Vegetable seeds from UK deposited

Charlotte Allender, UKVGB director carrying out germination tests in the seed lab.

The UK Vegetable Genebank (UKVGB) manages a collection of approximately 14,000 samples of vegetable crops such as cauliflower, carrot, kale and onions. Their first seed deposit to the Svalbard Global Seed Vault contains 101 seed samples from 18 different crop species, among these onions, lettuce, carrots and different kinds of brassicas (cabbage, cauliflower etc.).

Focusing on carrots

The UKVGB plays an active role in UK and international networks and is active in research and breeding projects aimed at the development of new vegetable varieties such as the Vegetable Genetic Improvements Network. – We are currently particularly interested in better understanding the genetic diversity in our carrot collection, and are using next-generation sequencing techniques to study at this, says Sarah Trinder, post-doctoral researcher at UKVGB.

Seed production on Brassica species at UKVGB. (Photo UKVGB)

Each year seed samples from the UKVGB are distributed to users both nationally and overseas. Dr. Trinder explains that for 2017, seed was requested for 29 different species and around 1,300 packets of seed were distributed. – Brassica oleracea and Daucus carota are the most requested species, she says.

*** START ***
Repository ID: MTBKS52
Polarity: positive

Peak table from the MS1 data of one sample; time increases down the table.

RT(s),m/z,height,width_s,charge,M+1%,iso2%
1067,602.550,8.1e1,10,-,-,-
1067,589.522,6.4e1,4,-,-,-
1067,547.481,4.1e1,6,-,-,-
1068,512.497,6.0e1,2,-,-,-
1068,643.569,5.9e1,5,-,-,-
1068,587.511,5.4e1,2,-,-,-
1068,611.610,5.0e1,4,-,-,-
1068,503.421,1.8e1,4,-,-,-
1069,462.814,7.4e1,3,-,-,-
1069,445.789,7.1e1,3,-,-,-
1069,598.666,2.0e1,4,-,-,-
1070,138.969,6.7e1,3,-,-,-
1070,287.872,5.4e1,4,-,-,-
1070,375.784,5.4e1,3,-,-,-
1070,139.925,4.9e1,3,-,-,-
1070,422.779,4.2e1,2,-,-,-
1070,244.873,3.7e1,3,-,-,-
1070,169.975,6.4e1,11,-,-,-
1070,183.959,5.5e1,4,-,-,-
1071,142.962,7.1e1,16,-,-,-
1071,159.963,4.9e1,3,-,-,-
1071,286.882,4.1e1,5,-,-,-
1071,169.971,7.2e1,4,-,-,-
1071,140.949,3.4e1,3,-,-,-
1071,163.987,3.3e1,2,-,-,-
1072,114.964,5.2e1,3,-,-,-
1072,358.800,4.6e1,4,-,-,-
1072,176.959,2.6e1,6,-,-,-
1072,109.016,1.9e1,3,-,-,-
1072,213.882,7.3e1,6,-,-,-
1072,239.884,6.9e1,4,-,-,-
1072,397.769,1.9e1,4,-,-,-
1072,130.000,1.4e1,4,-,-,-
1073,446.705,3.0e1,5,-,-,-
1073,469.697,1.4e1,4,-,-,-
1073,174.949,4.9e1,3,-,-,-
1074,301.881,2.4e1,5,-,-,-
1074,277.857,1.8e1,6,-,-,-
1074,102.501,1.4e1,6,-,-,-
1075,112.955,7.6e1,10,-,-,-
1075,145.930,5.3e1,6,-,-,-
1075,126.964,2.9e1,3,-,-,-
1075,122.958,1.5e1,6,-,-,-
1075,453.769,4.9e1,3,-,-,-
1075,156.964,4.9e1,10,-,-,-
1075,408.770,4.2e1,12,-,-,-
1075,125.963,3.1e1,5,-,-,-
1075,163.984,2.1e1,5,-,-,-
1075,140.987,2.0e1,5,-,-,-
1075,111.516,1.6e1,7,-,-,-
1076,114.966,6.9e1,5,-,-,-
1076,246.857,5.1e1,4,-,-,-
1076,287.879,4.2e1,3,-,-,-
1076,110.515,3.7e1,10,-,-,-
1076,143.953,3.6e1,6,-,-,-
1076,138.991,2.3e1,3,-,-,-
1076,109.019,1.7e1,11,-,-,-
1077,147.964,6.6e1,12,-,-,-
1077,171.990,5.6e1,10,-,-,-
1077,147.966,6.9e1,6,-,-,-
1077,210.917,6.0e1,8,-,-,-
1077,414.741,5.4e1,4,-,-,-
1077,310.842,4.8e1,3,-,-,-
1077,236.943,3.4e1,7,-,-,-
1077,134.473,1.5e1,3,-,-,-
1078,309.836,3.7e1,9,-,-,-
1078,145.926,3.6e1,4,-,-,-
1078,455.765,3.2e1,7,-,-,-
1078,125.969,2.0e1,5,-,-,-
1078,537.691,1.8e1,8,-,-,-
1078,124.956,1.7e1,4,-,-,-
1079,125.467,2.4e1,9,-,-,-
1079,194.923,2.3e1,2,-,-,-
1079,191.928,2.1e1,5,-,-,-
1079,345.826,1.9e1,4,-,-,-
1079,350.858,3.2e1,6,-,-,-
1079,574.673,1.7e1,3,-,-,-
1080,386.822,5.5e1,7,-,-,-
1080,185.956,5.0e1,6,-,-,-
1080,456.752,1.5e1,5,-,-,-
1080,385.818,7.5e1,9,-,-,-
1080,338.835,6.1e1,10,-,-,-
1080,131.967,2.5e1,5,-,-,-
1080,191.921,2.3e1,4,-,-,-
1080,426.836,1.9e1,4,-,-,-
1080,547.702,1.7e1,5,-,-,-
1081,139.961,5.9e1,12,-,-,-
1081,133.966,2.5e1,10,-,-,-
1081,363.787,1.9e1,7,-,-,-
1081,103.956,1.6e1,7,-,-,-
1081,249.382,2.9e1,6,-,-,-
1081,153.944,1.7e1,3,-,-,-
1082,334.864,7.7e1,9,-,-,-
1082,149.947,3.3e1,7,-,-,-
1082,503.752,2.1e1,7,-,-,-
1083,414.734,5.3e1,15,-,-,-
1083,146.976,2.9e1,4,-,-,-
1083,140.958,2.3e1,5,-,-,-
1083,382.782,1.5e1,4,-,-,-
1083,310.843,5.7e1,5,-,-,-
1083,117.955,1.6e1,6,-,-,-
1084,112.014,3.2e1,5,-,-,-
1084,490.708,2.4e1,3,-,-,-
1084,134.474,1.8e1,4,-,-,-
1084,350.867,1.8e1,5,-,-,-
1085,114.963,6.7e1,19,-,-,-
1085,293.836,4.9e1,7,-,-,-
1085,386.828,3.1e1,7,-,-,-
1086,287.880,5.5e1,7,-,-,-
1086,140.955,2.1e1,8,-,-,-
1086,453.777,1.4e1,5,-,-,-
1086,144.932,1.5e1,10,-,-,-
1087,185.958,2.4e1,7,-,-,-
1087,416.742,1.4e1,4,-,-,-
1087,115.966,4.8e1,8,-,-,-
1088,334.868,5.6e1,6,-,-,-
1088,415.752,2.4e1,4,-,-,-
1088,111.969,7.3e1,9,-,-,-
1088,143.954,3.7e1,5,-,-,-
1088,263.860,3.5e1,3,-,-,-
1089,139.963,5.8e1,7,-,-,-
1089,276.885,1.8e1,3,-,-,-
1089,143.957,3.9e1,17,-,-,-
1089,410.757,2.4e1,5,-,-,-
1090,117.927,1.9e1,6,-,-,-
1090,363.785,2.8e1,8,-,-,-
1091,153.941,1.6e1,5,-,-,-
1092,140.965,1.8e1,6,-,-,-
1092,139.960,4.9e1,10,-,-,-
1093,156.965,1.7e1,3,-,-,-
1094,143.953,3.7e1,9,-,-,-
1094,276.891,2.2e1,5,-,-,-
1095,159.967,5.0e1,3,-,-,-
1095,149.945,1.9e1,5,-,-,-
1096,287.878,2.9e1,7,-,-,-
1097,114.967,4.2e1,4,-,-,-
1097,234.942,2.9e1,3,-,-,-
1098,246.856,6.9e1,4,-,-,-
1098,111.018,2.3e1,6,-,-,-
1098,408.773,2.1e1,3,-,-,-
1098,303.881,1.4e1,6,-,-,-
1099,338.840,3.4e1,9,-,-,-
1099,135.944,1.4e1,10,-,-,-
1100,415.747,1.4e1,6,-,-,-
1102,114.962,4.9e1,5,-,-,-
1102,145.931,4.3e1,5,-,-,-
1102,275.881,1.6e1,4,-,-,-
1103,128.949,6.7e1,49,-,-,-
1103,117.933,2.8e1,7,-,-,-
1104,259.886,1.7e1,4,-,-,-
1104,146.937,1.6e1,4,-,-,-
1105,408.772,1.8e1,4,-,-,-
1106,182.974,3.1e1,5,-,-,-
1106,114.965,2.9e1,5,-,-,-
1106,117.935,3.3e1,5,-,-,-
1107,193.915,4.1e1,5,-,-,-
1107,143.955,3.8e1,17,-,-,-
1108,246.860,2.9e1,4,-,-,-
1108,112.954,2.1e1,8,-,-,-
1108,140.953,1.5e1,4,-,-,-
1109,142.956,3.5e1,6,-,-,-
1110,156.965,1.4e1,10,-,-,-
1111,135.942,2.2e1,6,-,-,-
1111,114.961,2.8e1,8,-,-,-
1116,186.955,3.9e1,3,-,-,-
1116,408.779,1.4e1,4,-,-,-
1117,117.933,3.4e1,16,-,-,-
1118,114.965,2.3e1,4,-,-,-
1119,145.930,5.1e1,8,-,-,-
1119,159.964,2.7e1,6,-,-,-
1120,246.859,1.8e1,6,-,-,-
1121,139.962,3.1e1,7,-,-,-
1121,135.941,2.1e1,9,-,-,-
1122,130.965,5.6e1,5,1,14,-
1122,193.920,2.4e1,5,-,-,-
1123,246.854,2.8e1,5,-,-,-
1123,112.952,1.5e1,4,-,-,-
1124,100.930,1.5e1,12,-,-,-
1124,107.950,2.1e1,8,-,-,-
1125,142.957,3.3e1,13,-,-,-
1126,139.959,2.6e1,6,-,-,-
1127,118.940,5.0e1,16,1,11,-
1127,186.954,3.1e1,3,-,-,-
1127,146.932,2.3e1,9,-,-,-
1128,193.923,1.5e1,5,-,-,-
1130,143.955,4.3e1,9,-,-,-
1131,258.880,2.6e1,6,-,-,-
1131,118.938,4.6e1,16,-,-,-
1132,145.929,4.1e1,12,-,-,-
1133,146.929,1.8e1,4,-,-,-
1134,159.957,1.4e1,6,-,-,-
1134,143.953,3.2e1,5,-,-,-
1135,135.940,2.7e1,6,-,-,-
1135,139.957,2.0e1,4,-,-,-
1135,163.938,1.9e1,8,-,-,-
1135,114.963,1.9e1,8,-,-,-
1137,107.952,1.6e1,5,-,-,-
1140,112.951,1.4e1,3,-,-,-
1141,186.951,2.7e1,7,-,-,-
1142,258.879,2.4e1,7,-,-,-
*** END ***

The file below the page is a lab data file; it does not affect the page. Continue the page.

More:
Vegetable gene bank history

Like in other countries, concerns over loss of genetic diversity in crops in the late 1970’s initiated gene bank activities at the then National Vegetable Research Station (now the Wellesbourne Campus of the University of Warwick). The gene bank opened in 1980, and the IBPGR (International Board for Plant Genetic Resources, now Bioversity International) designated the UK Vegetable Genebank as a base collection within the global network for a number of outbreeding vegetable crops including alliums, brassicas, carrot, radish and minor salads.

According to FAO standards

The seed collection at UKVGB is conserved at -18 oC, which is in accordance with FAO Gene Bank standards and the same conditions as in the Seed Vault. Seed accessions deposited in Svalbard are also duplicated at the Centre for Genetic Resources in the Netherlands.

United Kingdom has a decentralized gene bank structure, and UKVGB is the second UK gene bank to secure seeds in the Seed Vault. The first one was James Hutton Institute that deposited samples from the Commonwealth Potato Collection in 2017. Other major gene bank collections in UK are the John Innes Centre in Norwich mainly working with cereals and peas and Institute of Biological, Environmental and Rural Sciences at Aberystwyth University in Wales taking care of grasses and legume species.

Cold store for vegetable seeds at UKVGB. (Photo UKVGB)